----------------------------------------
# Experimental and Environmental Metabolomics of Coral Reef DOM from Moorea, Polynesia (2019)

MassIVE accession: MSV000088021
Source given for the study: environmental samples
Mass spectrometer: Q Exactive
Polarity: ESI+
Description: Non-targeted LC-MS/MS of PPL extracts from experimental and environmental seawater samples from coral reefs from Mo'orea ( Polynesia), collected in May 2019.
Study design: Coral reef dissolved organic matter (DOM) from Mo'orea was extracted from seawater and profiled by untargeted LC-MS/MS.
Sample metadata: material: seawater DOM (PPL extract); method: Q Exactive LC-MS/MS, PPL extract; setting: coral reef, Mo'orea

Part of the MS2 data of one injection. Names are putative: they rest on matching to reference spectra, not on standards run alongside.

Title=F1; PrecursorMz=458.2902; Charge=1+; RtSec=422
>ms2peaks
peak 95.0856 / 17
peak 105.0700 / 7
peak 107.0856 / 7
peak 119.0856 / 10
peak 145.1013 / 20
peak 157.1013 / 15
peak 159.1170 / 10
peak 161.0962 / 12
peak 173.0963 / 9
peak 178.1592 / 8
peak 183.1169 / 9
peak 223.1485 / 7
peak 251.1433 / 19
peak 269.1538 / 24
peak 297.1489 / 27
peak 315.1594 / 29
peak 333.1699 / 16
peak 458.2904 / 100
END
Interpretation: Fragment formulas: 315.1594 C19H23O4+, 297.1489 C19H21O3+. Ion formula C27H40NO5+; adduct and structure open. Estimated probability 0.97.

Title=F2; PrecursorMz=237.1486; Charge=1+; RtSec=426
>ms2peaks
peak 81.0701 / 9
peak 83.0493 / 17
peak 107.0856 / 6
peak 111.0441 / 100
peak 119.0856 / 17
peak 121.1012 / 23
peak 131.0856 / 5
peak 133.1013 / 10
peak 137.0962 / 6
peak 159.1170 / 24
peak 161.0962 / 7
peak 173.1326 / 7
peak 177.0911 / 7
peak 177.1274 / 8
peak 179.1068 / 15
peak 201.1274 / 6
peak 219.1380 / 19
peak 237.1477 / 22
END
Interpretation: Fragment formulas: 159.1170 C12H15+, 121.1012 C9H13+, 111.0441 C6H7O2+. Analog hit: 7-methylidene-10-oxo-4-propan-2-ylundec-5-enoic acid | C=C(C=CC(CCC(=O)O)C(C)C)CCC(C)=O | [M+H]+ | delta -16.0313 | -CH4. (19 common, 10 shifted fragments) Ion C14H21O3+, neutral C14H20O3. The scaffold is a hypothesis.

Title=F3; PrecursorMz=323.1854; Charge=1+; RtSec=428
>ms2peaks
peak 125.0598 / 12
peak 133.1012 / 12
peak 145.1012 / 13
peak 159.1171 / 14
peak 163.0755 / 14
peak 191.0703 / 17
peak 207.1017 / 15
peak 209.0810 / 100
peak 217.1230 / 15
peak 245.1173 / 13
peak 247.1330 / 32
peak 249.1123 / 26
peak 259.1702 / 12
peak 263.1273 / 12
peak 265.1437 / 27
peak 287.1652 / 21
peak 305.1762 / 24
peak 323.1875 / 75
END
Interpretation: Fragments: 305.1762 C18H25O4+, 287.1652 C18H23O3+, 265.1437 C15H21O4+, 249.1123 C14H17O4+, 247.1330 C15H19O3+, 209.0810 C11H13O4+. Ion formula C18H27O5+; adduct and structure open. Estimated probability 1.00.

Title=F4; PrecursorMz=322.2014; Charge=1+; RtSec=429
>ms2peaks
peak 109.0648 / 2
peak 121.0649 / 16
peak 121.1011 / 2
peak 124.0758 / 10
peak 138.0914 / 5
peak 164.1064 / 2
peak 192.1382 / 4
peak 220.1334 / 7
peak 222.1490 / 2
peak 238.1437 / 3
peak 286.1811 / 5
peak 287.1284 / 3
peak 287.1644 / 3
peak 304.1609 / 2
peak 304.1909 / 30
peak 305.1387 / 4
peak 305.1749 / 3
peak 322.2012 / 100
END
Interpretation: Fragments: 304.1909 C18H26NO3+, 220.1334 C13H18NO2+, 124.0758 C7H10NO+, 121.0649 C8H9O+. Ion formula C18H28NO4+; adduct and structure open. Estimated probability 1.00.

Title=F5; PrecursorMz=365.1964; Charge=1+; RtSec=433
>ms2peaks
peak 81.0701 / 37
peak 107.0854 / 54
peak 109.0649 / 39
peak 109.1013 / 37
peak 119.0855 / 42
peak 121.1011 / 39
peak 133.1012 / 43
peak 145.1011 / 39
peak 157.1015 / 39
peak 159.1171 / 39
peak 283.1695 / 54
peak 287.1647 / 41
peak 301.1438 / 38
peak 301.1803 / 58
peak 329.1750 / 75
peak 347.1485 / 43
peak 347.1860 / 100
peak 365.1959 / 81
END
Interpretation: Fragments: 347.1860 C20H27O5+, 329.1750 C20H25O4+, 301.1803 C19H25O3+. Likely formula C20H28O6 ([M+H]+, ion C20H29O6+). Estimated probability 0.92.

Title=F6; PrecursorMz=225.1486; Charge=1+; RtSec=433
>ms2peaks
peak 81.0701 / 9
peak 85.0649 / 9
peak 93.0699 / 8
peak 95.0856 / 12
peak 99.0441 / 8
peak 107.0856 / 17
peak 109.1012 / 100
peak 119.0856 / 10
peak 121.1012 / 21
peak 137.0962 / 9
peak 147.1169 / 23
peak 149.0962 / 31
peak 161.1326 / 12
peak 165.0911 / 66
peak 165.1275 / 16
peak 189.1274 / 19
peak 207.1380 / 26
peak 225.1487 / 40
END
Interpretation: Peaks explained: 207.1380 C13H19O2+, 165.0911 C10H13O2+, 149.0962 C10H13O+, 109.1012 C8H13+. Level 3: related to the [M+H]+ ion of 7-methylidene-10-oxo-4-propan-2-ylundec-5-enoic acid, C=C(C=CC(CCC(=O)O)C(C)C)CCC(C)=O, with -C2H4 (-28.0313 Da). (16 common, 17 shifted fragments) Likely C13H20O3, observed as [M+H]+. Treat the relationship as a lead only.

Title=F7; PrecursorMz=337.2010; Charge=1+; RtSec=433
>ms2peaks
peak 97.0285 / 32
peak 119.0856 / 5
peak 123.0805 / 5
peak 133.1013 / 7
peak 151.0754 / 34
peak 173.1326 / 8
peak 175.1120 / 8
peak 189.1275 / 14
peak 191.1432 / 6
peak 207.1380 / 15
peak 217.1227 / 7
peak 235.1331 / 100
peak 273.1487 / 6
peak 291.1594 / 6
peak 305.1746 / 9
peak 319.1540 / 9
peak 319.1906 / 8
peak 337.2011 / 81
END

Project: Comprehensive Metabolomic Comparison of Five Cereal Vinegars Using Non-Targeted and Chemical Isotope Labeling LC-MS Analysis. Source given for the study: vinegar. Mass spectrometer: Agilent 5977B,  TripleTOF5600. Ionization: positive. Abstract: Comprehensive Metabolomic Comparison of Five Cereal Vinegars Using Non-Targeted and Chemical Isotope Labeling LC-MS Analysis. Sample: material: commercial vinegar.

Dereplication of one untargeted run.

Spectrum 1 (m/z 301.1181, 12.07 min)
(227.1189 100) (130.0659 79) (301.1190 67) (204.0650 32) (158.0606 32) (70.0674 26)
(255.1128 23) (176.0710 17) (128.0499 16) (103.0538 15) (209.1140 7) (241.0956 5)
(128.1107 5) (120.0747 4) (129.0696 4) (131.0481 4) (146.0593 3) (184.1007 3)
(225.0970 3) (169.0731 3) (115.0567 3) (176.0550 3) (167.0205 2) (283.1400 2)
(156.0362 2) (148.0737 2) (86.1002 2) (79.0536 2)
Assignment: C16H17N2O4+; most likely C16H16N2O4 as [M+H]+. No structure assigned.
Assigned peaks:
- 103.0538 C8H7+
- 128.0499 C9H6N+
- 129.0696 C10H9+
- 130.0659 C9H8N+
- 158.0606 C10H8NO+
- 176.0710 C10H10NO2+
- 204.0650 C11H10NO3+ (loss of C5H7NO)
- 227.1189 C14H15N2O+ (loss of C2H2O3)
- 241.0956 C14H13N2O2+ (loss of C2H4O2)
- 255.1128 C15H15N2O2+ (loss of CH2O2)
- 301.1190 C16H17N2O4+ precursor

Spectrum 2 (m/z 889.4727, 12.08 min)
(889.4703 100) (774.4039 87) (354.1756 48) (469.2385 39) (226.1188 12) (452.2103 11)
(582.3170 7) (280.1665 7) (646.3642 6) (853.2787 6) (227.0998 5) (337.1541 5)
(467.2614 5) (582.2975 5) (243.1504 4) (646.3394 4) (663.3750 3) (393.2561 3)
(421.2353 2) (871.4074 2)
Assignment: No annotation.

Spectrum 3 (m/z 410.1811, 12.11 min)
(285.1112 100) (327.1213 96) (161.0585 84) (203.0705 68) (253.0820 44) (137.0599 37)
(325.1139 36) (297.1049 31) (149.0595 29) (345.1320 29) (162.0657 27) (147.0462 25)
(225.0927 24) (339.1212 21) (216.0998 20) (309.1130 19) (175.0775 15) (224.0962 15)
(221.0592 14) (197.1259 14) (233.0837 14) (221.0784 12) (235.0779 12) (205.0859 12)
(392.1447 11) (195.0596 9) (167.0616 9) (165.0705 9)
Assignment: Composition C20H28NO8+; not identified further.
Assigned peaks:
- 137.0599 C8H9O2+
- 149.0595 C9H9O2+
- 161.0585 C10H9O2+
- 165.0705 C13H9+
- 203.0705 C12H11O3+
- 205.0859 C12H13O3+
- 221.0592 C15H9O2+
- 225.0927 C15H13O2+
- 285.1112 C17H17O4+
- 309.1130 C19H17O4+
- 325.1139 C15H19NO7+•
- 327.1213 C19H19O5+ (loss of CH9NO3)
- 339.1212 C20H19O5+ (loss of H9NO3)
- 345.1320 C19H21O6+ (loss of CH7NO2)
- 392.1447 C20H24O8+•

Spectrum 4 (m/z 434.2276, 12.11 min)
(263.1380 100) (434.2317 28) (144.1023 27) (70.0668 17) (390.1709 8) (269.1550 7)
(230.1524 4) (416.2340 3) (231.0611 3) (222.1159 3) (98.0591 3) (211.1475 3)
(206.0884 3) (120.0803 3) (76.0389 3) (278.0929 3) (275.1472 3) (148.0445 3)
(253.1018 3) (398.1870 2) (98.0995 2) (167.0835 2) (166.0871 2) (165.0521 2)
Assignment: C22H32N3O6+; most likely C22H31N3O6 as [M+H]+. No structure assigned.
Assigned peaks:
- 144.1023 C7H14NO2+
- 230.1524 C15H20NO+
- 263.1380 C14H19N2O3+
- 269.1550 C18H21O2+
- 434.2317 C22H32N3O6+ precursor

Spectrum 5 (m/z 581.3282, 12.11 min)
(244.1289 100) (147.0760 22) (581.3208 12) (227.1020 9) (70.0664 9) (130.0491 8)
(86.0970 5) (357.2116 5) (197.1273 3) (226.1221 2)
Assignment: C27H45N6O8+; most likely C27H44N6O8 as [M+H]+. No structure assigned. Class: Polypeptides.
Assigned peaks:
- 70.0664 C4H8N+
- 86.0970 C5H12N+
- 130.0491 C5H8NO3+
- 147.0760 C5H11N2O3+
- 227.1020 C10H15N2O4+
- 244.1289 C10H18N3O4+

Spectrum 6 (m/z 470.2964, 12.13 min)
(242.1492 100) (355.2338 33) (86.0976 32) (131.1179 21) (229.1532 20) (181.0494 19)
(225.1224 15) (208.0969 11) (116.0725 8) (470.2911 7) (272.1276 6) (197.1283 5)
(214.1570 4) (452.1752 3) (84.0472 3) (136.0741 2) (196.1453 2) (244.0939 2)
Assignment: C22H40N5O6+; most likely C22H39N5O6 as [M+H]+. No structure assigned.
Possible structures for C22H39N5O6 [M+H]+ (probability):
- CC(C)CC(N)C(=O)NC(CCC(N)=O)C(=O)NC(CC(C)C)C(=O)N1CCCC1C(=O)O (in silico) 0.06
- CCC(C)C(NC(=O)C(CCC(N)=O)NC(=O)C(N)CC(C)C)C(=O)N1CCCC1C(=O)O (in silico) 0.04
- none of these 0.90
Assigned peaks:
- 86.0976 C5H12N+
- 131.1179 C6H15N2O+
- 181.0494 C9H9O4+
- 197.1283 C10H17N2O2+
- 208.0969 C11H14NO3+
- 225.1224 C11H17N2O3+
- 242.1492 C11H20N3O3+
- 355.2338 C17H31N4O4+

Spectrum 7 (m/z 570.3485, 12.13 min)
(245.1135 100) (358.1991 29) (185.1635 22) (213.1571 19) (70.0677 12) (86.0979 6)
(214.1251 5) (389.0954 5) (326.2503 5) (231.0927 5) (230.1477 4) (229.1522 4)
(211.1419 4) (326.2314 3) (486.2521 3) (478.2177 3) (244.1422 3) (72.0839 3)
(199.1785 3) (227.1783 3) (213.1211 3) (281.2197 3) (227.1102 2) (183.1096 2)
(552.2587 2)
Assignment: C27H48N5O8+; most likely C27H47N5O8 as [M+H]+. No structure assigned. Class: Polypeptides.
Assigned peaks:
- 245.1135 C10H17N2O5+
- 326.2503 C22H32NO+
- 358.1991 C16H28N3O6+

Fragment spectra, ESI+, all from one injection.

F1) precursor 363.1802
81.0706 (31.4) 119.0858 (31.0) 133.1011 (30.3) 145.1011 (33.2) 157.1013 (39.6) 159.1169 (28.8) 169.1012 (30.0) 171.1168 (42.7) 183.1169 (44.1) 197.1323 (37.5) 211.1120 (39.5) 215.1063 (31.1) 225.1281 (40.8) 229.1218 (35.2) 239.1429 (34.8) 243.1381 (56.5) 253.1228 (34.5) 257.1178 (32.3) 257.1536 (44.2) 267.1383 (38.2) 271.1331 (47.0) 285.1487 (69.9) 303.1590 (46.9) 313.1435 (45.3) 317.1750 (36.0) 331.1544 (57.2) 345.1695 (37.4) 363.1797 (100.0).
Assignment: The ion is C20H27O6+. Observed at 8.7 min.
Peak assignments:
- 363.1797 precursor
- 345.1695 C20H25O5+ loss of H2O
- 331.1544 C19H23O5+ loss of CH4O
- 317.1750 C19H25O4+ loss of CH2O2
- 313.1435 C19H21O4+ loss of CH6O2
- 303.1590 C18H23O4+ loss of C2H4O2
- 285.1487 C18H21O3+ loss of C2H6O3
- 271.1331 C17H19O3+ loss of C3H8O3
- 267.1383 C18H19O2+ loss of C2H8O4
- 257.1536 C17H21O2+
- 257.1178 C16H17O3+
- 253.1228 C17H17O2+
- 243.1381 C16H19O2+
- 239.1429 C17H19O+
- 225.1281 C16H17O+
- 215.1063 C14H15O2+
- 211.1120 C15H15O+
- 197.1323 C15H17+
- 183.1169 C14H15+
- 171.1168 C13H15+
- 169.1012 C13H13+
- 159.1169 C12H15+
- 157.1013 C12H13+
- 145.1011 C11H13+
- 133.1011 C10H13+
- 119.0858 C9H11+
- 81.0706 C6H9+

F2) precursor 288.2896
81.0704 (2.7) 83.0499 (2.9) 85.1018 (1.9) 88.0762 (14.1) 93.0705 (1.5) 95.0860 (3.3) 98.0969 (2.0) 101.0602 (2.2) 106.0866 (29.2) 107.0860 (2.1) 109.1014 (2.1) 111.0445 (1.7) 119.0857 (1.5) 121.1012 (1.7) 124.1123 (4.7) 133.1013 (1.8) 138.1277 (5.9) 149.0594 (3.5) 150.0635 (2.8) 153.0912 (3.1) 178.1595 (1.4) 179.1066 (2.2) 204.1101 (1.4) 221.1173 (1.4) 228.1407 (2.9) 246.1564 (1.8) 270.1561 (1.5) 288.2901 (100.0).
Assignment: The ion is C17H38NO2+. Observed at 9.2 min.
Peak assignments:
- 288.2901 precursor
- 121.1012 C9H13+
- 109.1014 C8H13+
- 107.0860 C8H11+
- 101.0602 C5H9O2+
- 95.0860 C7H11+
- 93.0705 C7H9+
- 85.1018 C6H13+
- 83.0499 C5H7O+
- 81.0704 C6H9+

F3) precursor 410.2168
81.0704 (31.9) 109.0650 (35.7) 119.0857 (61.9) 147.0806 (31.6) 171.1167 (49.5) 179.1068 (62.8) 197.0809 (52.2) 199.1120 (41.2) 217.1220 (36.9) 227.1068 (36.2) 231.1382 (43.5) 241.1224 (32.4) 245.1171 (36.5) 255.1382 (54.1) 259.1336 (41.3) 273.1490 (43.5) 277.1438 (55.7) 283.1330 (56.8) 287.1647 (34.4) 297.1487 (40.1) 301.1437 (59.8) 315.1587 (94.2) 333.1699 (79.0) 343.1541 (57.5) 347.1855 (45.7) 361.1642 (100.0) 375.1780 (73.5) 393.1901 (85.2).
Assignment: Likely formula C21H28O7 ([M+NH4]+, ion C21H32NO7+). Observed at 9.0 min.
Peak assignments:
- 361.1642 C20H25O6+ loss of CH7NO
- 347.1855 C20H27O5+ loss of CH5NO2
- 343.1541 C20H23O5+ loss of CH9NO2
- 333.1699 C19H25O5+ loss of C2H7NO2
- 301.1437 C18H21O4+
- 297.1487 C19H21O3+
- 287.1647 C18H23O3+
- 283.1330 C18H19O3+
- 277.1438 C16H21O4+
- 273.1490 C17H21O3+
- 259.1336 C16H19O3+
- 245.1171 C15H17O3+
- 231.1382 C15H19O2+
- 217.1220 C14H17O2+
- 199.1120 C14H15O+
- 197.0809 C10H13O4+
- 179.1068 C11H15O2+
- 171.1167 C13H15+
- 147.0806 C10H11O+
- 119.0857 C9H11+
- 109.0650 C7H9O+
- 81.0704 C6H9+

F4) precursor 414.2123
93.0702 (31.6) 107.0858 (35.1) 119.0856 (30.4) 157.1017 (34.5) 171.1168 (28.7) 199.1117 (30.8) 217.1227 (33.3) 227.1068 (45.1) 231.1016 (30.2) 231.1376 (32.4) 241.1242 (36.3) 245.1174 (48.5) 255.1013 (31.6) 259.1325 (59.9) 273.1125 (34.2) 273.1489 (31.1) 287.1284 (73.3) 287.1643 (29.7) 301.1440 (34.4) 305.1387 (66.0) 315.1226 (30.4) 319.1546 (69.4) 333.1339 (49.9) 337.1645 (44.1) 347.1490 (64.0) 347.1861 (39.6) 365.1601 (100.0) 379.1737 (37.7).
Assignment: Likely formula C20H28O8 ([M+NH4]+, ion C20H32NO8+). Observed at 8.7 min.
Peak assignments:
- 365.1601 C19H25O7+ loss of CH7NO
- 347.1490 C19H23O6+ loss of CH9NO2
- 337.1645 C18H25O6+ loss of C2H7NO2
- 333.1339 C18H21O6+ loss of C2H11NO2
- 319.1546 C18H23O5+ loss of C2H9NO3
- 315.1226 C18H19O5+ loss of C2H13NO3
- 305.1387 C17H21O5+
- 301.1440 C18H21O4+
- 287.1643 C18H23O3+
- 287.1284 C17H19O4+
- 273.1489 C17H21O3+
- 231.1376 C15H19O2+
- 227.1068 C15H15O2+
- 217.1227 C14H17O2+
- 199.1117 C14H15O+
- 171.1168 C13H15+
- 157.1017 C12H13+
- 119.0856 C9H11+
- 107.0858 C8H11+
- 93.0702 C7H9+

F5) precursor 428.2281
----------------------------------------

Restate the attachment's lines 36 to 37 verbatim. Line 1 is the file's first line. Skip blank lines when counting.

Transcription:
peak 107.0856 / 6
peak 111.0441 / 100